Our reporter Ravi Kumar caught up with Peter Dutro, a Brooklynite who helps manage finance at Occupy Wall Street.
Peter Dutro, 36, of Brooklyn is one of the members of the finance committee at Occupy Wall Street. Dutro, a business technology management undergraduate at the Polytechnic Institute of New York University, has been helping the protest since September 20. He is well-built and wears reading glasses. He works part-time as a tattoo artist in Queens. He spoke with The Brooklyn Ink’s Ravi Kumar last night at Zuccotti Park.
The Brooklyn Ink: How much do you receive in donations daily?
Peter Dutro: In the boxes, we have been getting $7,000 a day. And a lot of online donations. But there are some issues with the accounts, we are waiting (for funds) to be released by our fiscal sponsor.
The Ink: How much have you received overall so far?
Dutro: We have a little over $100,000.
The Ink: And where does the money go?
Dutro: Food is our biggest expense. We spend roughly $1,000 every day.
The Ink: Are there any plans for the future and what you will do with the money?
Dutro: There is a lot of thinking about long-term sustainability in the minds of a lot of people. We haven’t made any decisions. We are trying to figure out a way to have a body that deals with financial decisions.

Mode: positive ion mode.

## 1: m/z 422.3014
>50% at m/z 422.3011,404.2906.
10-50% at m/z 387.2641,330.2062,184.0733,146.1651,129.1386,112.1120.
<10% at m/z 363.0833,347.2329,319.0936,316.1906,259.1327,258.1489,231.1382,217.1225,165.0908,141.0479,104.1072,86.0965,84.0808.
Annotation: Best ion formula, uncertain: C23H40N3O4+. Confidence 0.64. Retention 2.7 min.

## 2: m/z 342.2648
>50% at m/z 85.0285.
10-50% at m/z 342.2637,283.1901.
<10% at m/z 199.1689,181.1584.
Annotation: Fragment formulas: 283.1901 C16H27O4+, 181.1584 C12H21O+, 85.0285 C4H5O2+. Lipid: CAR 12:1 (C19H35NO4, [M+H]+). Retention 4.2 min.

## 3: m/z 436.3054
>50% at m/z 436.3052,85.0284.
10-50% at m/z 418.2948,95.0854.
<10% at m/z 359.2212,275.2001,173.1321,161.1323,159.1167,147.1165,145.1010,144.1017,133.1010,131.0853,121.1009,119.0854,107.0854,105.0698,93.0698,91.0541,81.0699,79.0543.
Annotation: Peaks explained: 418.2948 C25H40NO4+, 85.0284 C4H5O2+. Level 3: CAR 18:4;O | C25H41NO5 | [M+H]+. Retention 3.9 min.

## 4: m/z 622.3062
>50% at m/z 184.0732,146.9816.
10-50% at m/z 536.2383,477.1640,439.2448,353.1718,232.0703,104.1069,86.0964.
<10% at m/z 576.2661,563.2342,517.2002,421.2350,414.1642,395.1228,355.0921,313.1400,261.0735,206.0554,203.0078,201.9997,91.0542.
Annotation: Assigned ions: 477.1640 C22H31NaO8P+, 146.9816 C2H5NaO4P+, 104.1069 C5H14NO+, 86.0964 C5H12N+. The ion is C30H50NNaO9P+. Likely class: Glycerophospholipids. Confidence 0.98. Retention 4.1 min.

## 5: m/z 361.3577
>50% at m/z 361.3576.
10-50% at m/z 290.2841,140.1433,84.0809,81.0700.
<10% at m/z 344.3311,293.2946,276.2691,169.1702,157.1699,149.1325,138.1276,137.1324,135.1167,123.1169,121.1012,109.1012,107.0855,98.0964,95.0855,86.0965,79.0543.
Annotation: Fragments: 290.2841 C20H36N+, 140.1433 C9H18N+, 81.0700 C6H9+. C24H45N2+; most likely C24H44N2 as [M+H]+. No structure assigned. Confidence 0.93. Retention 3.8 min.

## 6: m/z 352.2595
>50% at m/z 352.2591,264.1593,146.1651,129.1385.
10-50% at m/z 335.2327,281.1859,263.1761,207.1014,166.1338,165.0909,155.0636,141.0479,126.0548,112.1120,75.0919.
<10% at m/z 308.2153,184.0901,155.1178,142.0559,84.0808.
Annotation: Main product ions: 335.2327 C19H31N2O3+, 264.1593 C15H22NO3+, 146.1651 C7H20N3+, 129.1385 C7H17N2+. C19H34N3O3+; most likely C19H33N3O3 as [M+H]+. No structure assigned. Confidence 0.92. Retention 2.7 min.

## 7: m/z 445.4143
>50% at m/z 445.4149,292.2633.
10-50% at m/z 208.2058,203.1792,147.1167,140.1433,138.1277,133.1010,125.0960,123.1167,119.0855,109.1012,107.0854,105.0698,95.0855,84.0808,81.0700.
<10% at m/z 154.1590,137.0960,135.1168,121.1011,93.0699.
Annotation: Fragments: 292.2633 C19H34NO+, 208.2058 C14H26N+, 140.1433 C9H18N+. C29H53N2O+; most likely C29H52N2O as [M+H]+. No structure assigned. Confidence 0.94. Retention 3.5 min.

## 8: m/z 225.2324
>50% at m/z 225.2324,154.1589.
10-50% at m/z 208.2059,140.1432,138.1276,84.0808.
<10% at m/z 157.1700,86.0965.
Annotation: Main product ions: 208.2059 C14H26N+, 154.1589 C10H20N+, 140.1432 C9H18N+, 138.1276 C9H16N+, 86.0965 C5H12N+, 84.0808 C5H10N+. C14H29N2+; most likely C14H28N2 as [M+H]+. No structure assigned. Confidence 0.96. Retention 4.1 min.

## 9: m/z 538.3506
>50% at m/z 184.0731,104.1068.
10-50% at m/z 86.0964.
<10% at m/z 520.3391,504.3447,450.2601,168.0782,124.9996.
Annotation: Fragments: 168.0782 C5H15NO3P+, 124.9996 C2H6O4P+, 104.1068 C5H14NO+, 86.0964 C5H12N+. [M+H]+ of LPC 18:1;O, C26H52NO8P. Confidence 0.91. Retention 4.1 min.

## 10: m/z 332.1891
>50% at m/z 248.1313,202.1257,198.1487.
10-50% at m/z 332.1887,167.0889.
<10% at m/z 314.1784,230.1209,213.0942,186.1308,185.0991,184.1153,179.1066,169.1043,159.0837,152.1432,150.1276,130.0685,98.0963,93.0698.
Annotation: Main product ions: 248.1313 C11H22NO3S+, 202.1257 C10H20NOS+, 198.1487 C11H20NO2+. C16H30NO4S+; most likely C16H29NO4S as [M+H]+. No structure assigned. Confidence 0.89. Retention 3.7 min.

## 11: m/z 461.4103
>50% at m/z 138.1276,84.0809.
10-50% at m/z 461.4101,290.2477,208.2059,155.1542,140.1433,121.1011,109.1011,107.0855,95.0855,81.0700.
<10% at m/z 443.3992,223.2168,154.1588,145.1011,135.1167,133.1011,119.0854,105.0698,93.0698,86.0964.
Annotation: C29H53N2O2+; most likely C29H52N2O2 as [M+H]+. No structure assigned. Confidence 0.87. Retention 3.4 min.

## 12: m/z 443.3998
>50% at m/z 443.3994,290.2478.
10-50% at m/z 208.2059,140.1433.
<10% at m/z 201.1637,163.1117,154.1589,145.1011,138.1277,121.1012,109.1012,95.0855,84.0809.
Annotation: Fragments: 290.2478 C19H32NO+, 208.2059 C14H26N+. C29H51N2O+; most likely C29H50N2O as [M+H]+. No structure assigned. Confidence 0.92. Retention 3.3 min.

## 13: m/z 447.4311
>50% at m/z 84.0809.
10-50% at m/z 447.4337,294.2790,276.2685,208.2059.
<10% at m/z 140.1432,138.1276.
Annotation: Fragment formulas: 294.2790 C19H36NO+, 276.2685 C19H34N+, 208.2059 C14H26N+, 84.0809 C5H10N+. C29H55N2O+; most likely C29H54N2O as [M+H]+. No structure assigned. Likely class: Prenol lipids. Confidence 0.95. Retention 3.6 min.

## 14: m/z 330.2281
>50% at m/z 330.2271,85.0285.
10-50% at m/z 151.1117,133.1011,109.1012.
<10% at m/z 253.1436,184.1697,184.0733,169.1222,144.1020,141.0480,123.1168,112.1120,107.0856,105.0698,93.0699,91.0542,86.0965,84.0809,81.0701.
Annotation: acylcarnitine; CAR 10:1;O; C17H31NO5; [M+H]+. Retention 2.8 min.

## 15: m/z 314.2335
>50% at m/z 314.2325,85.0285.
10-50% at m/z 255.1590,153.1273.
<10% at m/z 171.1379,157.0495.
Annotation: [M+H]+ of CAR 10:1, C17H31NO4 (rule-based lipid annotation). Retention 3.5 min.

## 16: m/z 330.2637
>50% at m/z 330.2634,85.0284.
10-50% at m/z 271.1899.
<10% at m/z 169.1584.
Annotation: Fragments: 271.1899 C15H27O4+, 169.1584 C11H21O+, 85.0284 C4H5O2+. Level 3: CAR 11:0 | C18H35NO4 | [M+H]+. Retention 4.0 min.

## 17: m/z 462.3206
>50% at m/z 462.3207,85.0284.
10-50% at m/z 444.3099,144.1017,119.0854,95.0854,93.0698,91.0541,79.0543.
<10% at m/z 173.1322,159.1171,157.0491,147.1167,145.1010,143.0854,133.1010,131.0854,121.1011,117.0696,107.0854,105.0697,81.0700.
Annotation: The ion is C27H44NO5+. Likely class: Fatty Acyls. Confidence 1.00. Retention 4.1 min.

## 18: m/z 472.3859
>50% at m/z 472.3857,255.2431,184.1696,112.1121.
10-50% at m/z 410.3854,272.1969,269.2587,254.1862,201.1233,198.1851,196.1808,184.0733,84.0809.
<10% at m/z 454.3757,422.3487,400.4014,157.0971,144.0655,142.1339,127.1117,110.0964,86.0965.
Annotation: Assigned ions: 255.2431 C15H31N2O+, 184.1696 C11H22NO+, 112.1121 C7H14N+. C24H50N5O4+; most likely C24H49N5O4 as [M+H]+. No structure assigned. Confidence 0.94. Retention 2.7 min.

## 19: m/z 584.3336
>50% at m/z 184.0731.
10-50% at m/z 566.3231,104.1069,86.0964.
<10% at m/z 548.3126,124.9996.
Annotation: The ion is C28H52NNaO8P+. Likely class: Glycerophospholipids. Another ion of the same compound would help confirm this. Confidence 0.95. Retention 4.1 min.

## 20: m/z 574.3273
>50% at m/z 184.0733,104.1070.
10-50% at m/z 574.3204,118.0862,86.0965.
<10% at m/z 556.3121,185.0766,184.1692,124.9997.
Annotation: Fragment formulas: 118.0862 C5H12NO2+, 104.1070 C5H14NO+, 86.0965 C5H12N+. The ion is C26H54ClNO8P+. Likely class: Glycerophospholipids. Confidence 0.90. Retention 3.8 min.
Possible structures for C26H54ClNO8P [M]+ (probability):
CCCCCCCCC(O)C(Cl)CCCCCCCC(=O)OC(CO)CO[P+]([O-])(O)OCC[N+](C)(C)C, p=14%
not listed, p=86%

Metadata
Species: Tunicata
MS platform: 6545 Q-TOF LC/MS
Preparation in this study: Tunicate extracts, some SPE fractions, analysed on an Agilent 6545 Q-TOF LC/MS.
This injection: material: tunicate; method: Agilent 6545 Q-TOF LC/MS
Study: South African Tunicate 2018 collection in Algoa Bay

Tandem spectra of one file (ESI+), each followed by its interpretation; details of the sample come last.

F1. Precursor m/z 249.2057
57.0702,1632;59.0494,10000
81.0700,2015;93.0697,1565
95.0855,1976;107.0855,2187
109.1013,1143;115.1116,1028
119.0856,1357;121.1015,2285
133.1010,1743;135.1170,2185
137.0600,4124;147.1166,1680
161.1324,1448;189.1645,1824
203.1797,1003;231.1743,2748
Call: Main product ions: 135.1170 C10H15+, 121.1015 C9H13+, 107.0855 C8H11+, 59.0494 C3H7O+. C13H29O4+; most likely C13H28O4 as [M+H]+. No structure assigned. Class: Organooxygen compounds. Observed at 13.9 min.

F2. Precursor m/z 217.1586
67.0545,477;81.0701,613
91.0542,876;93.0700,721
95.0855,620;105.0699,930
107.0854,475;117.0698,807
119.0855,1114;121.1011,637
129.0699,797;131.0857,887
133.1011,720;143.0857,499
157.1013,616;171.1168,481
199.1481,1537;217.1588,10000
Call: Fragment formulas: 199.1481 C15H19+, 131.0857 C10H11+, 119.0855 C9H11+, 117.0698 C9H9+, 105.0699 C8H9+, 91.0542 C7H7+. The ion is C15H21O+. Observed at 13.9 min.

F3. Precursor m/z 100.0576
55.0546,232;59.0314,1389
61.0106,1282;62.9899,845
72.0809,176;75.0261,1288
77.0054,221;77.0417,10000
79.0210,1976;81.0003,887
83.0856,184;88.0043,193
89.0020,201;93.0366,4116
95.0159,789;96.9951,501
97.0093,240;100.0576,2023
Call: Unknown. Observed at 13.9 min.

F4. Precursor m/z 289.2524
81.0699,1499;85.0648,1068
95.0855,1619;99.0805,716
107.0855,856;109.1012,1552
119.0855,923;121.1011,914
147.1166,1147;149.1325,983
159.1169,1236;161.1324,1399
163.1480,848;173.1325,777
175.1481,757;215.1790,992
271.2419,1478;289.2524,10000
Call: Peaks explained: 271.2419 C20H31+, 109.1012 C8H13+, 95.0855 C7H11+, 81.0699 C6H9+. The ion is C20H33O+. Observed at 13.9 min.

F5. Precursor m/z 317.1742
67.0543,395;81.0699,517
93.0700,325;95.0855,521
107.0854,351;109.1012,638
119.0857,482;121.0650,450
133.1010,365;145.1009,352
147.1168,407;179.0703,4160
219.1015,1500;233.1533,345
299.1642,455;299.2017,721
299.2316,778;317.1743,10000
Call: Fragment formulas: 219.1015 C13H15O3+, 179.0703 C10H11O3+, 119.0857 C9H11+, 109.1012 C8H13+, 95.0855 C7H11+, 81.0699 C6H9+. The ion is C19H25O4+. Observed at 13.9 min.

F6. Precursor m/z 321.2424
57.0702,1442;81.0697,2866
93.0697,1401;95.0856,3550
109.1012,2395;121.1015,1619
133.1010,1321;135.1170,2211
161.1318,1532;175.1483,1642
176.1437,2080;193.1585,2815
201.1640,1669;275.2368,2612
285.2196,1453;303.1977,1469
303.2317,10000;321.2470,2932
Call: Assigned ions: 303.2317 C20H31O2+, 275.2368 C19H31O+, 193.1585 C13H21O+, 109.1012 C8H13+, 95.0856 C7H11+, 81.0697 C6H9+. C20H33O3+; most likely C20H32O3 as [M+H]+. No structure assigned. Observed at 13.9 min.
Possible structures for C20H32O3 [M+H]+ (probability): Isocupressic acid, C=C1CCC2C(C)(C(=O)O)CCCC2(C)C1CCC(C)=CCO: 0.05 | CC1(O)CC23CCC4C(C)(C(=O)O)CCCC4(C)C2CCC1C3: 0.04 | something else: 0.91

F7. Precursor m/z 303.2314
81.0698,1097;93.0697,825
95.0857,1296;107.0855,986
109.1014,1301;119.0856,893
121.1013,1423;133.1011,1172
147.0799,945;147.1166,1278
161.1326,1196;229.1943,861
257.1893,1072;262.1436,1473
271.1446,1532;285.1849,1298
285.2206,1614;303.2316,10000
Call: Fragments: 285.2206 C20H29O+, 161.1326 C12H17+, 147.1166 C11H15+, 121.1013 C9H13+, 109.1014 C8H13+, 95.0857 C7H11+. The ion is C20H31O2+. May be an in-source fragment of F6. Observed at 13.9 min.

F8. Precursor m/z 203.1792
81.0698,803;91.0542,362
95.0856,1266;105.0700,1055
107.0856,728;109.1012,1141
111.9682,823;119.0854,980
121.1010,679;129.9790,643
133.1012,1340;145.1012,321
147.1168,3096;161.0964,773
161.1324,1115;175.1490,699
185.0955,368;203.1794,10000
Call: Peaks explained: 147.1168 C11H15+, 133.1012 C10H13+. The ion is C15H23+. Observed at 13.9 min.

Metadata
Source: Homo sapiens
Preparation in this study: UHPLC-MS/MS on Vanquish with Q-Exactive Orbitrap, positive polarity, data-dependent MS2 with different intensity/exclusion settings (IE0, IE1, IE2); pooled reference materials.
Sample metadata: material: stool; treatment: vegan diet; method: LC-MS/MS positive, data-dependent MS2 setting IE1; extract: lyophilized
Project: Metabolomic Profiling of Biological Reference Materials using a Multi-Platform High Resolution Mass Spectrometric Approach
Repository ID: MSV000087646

The Ink: Do you have an official title?
Dutro: We have no leader, so we really don’t have titles.
The Ink: How did you get involved in the finance committee?
Dutro: Basically Victoria Sobel (one of the members of the committee) started a finance committee. I heard her plead day in, day out for help. I felt so bad for her. Finally, I felt morally compelled to help her.
The Ink: How many people are there in the finance committee?
Dutro: There are six people.
The Ink: How are duties assigned in your committee?
Dutro: Well, we use responsibility assignment metrics, a tool that is used to assign tasks. Very often, we need to report to a legal or fiscal sponsor. We define tasks and we put in the time frame.
The Ink: Who is your fiscal sponsor?
Dutro: The fiscal sponsor is Alliance for Global Justice, a 501c3 organization.
The Ink: How do you get funds?
Dutro: The money comes through the donations. We have been getting lots of online donations. Although we’ve been having some trouble with our online accounts.
The Ink: What kind of trouble?
Dutro: When we were first trying to organize and figure out the banking aspect, it was very ad-hoc. People were just doing things. We have now got our paperwork in order and are organized. It’s really chaotic, really hard to do something like accounting.
The Ink: When do you have meetings?
Dutro: It’s been a little hard for us to meet at the same time because most people in finance committee have a job. Usually, we have been meeting after general assembly meetings at night.
The Ink: How are you going to make sure you are spending responsibly?
Dutro: That is why we have budget proposals.
The Ink: Are your transactions public?
Dutro: We are in the process of making it public. In the next couple of days, we are going to post it online.
The Ink: There has been a concern that the issue of sanitation has been ignored in the park. Given the large donations, why are there no portable restrooms here?
Dutro: We are not allowed to have structures in the park. Talk to Mayor Bloomberg about this, and give us the permit.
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